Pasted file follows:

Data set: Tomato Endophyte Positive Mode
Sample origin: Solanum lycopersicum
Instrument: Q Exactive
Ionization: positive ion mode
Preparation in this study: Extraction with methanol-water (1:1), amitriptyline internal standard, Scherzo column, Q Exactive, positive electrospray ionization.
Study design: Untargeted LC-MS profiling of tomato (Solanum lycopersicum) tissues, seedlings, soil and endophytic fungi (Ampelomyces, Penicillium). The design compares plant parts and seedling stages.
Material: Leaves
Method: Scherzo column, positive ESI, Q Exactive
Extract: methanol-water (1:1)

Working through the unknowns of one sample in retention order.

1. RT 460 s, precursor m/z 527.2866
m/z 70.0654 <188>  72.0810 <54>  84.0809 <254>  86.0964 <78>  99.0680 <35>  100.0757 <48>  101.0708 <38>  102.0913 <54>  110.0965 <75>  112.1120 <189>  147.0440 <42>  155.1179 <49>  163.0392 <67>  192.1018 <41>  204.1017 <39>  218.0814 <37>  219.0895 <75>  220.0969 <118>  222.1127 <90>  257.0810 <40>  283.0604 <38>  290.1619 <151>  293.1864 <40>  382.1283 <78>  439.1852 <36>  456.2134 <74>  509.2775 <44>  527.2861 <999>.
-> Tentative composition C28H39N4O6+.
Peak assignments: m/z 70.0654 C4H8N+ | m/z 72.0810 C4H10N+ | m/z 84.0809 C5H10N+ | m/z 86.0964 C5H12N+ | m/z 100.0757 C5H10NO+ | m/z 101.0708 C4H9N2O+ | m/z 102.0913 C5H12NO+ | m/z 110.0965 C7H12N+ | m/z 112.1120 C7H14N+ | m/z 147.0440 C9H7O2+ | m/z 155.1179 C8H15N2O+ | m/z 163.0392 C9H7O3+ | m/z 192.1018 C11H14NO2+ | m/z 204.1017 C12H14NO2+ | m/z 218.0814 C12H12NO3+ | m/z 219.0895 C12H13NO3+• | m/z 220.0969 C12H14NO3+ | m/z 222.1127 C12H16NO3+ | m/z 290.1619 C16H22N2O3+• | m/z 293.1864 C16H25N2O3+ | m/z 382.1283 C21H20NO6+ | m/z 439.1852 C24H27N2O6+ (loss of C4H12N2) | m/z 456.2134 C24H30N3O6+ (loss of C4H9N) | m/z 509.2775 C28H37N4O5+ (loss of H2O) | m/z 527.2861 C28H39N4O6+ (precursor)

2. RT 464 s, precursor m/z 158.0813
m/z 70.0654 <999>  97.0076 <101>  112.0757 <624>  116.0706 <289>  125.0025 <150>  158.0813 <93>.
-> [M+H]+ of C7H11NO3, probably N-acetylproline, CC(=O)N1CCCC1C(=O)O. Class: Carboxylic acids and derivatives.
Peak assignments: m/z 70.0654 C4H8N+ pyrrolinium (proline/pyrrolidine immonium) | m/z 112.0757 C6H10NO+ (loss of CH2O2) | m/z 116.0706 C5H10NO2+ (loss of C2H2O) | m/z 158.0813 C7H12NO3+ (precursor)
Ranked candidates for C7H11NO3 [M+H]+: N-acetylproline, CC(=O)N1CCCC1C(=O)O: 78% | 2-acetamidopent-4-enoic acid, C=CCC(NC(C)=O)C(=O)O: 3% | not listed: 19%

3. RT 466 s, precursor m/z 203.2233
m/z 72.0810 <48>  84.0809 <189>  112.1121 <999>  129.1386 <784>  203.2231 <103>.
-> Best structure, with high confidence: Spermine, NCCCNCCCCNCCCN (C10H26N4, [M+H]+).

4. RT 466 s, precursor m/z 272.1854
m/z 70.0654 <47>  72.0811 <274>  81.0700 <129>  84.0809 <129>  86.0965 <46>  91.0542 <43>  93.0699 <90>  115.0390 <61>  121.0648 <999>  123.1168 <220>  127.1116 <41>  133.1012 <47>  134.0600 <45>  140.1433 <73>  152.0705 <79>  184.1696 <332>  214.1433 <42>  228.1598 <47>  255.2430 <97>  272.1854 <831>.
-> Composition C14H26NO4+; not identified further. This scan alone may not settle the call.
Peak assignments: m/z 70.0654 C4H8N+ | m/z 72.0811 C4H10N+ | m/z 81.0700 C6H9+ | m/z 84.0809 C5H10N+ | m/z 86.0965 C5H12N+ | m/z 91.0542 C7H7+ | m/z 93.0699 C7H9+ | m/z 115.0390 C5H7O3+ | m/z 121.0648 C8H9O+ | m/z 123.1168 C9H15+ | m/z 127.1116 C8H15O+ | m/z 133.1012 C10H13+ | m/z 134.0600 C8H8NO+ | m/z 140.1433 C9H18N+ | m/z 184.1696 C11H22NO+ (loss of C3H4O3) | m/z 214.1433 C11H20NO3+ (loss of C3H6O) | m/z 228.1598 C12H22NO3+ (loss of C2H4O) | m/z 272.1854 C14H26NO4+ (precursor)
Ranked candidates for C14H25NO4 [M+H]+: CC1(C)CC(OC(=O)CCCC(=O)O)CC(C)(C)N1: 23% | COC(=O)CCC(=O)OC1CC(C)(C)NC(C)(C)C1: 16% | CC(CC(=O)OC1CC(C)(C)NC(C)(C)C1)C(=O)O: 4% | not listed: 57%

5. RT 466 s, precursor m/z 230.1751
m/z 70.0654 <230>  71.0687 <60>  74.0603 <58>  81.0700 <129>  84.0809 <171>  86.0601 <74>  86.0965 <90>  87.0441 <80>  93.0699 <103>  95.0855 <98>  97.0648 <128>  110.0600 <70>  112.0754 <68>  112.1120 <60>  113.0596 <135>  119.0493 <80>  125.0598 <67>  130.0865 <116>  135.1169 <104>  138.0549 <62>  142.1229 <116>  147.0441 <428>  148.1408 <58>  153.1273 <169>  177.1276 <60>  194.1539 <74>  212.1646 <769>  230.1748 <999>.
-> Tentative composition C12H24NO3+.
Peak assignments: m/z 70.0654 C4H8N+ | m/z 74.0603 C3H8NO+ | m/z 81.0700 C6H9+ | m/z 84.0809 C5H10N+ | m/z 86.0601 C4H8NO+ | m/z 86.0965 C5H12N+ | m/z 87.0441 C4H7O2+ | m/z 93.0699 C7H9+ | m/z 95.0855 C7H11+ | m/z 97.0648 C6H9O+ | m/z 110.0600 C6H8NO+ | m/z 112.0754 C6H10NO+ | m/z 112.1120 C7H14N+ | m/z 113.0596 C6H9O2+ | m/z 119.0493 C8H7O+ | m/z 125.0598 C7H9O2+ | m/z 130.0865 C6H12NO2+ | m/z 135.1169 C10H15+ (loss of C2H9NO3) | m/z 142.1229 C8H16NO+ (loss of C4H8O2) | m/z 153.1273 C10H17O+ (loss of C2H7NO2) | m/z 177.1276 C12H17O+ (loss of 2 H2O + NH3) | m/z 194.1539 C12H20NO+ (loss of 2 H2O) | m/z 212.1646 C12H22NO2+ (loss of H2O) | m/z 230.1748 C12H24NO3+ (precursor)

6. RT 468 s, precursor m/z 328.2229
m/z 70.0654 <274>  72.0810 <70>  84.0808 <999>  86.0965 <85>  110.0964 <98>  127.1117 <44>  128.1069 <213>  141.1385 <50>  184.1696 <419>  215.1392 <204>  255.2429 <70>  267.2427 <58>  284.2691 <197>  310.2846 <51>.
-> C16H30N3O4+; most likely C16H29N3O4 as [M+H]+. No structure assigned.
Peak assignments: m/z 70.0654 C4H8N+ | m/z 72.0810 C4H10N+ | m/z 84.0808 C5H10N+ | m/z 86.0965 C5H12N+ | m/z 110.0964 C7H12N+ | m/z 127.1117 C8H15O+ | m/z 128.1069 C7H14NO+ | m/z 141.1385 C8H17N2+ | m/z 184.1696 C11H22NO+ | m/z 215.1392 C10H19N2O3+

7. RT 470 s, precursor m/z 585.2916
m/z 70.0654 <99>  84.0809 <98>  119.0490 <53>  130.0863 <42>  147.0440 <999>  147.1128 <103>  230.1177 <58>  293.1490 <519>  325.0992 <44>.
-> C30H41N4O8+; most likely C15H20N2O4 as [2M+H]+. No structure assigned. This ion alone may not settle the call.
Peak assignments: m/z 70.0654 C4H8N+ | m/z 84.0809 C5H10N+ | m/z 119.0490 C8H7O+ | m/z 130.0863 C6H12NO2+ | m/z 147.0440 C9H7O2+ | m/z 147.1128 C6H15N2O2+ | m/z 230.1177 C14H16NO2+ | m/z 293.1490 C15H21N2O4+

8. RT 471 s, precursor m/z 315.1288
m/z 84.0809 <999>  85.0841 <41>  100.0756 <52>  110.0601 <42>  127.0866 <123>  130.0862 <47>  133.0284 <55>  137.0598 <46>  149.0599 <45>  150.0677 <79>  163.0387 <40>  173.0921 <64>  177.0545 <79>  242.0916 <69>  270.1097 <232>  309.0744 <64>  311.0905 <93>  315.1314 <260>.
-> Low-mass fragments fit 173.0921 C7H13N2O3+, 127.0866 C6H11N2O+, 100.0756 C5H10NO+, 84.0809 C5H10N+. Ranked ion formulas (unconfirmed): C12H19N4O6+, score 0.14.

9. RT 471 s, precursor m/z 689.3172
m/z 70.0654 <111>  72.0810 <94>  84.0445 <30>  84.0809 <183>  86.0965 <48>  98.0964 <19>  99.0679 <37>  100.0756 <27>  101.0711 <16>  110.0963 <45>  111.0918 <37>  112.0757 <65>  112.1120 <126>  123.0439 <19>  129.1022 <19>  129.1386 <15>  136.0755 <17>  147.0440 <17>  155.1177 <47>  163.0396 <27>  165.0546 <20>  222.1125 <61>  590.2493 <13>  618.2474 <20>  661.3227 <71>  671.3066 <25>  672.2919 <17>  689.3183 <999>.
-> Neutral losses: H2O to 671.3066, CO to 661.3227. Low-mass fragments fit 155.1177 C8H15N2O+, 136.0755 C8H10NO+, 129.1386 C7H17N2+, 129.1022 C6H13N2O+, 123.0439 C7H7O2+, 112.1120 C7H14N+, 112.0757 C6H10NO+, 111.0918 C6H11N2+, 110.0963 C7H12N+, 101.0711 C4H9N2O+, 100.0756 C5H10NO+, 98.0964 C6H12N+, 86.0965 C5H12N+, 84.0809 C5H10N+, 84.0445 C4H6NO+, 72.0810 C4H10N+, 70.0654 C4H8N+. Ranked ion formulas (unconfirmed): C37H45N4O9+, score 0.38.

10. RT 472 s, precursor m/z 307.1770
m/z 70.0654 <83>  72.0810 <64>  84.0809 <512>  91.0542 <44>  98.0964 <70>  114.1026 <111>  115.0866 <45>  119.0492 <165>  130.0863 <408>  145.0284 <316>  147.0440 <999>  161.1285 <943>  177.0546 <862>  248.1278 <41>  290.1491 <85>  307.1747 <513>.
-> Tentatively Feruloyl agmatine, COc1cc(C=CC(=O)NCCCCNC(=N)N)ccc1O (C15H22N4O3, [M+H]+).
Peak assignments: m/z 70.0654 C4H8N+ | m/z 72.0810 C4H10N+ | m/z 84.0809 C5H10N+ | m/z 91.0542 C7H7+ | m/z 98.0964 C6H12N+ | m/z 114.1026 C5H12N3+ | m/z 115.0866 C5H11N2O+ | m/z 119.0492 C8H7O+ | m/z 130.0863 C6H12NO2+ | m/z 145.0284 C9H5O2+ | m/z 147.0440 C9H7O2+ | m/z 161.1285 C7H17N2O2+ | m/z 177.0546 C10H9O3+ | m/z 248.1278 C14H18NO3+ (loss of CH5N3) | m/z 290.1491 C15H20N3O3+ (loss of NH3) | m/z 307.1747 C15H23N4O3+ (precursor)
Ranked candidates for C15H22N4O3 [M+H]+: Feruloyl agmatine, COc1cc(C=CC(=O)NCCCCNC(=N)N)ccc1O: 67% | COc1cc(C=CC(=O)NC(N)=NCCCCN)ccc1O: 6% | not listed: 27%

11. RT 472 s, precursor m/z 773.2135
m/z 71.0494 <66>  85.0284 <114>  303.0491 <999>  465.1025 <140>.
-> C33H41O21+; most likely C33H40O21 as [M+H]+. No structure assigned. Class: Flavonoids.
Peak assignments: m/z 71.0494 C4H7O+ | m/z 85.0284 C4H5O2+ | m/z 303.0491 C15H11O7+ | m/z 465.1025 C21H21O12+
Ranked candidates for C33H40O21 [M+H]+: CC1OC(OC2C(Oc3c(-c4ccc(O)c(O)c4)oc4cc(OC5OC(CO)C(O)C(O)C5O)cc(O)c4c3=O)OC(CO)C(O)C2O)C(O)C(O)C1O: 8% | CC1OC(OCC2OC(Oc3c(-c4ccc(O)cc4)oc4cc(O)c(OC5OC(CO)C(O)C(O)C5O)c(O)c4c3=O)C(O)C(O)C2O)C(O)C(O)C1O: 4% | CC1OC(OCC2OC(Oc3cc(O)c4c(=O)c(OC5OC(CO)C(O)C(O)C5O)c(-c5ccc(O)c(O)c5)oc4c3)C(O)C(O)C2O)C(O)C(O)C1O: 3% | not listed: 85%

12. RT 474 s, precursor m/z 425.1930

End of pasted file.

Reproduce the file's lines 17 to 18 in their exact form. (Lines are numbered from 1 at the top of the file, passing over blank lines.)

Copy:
-> [M+H]+ of C7H11NO3, probably N-acetylproline, CC(=O)N1CCCC1C(=O)O. Class: Carboxylic acids and derivatives.
Peak assignments: m/z 70.0654 C4H8N+ pyrrolinium (proline/pyrrolidine immonium) | m/z 112.0757 C6H10NO+ (loss of CH2O2) | m/z 116.0706 C5H10NO2+ (loss of C2H2O) | m/z 158.0813 C7H12NO3+ (precursor)